Int’l trade group spent over $594,000 lobbying
1 July 2008
WASHINGTON - The Emergency Committee for American Trade, a group of large U.S. exporters, spent more than $594,000 in the first quarter lobbying on international trade issues, according to a recent disclosure report.
The group, whose members include Exxon Mobil Corp., Boeing Co. and Merck & Co. Inc., lobbied on legislation involving U.S. import restrictions, customs regulations, international taxes and high-tech export controls.
The association also lobbied on legislation that would implement free trade agreements with Colombia, Panama and South Korea, as well as on free trade talks with Malaysia, according to the report filed with the House clerk’s office April 21.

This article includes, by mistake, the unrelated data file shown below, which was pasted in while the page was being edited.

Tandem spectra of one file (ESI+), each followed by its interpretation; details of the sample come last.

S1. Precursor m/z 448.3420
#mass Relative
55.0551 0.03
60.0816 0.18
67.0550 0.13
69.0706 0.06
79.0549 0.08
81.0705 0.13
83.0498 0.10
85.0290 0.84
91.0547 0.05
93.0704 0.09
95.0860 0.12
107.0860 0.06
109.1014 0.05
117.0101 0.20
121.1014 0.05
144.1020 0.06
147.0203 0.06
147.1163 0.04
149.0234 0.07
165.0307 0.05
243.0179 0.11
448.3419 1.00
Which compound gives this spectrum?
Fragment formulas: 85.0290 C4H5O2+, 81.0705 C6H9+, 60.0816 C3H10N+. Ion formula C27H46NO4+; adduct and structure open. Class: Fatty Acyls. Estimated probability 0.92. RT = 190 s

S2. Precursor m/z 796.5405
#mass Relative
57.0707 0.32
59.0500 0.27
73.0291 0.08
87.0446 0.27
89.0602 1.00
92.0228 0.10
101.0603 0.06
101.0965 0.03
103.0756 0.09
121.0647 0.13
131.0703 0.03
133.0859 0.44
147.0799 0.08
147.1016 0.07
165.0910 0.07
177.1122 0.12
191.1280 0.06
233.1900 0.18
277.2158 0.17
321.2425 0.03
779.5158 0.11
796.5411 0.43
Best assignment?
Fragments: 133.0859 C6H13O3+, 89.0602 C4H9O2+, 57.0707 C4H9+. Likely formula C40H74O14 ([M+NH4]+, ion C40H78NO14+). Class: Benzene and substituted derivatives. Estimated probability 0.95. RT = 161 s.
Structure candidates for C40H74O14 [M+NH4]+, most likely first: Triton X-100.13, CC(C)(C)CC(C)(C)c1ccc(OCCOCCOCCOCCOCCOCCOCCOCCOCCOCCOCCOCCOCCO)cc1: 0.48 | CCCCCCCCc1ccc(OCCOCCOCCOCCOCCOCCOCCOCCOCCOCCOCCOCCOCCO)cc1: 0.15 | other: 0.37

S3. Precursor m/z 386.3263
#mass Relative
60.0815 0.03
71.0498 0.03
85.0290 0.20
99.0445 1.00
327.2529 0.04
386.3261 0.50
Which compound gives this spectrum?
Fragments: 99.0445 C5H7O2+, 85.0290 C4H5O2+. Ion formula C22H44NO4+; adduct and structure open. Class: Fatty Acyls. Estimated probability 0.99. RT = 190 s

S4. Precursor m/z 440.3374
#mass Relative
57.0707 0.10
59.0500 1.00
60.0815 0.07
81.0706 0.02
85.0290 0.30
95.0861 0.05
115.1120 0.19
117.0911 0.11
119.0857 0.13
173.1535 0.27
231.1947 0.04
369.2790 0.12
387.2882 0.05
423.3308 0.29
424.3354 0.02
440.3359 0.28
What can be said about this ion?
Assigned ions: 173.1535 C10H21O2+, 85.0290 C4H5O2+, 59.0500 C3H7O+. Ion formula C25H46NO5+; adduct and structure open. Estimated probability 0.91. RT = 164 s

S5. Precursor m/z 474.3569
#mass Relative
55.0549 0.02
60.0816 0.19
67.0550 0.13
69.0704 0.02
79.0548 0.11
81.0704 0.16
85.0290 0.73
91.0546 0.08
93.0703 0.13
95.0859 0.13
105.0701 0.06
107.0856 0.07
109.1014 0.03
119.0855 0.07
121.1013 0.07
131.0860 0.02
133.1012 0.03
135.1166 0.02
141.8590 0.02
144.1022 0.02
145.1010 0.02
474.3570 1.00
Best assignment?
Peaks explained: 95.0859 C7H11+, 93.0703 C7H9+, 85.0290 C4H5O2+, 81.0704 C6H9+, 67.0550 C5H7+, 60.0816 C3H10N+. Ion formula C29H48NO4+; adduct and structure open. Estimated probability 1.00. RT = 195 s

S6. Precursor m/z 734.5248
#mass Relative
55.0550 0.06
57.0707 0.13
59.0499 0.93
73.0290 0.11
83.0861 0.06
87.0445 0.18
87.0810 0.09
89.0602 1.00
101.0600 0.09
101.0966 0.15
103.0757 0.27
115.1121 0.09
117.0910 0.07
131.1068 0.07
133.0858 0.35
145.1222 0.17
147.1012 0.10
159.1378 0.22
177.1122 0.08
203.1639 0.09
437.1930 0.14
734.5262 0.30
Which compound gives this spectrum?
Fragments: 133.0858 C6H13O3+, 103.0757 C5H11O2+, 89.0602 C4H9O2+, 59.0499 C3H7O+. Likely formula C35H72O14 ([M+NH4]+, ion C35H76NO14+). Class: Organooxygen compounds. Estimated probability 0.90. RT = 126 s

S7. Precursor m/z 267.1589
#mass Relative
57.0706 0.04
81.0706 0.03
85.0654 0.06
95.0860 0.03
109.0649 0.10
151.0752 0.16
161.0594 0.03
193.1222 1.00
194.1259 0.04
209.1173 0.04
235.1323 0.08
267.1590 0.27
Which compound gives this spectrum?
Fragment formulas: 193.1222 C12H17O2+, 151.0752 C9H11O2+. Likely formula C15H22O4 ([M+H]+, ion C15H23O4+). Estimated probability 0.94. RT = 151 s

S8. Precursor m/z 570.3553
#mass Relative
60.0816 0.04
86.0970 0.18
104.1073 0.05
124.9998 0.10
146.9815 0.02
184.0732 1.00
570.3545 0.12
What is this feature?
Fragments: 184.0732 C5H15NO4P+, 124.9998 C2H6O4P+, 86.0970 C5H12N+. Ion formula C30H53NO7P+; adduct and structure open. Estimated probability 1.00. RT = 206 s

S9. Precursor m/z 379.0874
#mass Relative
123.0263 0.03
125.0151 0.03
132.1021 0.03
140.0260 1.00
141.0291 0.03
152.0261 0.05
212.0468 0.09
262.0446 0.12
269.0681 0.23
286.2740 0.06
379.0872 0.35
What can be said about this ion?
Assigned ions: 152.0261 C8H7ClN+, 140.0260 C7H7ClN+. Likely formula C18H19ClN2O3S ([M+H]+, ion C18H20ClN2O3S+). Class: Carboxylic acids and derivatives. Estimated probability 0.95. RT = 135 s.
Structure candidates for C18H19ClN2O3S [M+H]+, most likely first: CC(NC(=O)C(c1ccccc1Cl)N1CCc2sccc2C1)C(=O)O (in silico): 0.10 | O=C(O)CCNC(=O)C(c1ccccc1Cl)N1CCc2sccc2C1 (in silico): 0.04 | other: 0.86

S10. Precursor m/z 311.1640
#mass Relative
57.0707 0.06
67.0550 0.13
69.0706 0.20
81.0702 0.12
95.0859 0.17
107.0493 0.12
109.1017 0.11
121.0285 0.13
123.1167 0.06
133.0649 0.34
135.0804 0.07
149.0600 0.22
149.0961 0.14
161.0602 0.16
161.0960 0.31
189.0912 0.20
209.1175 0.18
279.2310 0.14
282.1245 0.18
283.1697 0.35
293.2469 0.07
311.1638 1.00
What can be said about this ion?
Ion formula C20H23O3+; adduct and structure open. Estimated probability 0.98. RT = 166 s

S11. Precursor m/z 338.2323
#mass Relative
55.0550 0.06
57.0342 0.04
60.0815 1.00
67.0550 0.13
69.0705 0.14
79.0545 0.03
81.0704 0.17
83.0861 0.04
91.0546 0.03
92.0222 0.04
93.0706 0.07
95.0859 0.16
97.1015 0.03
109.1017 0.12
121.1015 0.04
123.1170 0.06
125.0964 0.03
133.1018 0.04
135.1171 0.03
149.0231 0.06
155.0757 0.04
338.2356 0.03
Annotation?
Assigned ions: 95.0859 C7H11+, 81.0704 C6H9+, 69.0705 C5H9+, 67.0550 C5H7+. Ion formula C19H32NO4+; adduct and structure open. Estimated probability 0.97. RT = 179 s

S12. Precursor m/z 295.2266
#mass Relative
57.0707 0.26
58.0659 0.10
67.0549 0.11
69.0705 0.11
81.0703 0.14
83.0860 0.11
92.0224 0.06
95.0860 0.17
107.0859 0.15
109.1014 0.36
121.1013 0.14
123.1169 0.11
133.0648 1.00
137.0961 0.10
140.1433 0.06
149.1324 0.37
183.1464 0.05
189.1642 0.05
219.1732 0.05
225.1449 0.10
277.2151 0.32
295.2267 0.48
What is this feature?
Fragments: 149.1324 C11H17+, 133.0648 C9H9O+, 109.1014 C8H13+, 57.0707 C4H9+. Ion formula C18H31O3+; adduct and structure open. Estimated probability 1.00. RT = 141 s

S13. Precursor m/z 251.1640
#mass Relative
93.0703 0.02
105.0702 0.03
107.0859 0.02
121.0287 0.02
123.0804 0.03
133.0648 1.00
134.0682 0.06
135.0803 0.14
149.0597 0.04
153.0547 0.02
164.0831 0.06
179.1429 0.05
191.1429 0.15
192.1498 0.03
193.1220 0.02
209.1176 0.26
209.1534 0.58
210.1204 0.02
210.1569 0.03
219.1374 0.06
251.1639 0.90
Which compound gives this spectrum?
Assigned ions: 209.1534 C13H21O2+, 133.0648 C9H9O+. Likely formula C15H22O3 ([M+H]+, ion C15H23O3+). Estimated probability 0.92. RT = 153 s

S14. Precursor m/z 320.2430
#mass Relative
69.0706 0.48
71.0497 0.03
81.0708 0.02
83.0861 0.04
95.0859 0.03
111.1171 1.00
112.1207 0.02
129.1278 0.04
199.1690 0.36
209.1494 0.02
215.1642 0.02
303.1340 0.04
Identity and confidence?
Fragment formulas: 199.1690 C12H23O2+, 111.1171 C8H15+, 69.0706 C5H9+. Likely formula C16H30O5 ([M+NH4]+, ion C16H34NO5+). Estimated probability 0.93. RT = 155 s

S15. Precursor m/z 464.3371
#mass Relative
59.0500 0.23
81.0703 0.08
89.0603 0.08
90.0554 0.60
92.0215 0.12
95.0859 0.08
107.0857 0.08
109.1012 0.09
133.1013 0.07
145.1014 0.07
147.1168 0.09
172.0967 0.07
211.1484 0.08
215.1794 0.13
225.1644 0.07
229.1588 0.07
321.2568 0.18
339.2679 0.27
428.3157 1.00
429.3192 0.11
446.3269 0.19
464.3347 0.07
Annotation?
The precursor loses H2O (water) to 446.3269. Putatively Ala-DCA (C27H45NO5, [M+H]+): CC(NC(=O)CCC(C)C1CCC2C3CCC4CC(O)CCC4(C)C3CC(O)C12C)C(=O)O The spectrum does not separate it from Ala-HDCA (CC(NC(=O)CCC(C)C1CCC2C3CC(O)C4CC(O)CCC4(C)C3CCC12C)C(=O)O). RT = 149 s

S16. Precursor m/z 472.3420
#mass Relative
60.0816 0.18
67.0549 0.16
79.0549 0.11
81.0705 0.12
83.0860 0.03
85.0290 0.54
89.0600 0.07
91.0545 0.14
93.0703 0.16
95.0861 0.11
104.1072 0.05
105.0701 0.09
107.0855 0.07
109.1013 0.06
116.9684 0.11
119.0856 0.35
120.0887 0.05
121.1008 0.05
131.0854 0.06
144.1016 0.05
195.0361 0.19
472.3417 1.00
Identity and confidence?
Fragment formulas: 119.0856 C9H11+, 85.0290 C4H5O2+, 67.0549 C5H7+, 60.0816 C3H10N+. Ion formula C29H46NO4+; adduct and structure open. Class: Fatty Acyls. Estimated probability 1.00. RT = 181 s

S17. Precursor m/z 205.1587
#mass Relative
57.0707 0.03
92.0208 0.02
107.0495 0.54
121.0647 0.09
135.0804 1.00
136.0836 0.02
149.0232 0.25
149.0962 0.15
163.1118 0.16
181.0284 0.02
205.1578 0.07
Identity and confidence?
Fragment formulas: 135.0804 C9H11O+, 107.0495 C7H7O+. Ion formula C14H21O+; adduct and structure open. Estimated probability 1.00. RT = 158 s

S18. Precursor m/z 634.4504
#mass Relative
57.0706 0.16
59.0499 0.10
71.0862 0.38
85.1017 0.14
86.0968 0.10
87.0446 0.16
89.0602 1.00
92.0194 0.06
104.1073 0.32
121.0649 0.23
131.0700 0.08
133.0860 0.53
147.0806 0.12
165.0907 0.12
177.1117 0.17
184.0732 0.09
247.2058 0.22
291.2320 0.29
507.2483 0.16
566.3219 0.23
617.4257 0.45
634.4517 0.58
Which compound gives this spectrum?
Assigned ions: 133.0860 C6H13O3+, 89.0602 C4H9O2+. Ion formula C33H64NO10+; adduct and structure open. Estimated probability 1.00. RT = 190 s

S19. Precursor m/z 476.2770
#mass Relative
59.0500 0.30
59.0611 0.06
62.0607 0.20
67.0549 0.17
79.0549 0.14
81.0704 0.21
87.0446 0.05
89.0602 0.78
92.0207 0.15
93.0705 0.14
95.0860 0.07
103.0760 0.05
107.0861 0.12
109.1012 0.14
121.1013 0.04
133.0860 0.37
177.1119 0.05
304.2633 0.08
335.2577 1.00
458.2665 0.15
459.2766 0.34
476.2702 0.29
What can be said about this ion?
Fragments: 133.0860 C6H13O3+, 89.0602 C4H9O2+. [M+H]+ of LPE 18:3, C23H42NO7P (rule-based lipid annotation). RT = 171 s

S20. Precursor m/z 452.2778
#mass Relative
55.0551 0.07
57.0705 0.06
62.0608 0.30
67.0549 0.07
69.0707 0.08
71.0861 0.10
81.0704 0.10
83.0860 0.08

The U.S. signed free trade agreements with Colombia in 2006 and South Korea and Panama in 2007. Congress has refused to approve implementing legislation, however, due to growing opposition toward such pacts among Democrats on Capitol Hill.
The Bush administration began negotiating a free trade agreement with Malaysia in 2006 but the talks haven’t been completed.
Besides Congress, the trade group lobbied the White House, U.S. Trade Representative, National Security Council and the departments of Treasury, State, Commerce, Justice, Energy and Homeland Security in the first three months of the year.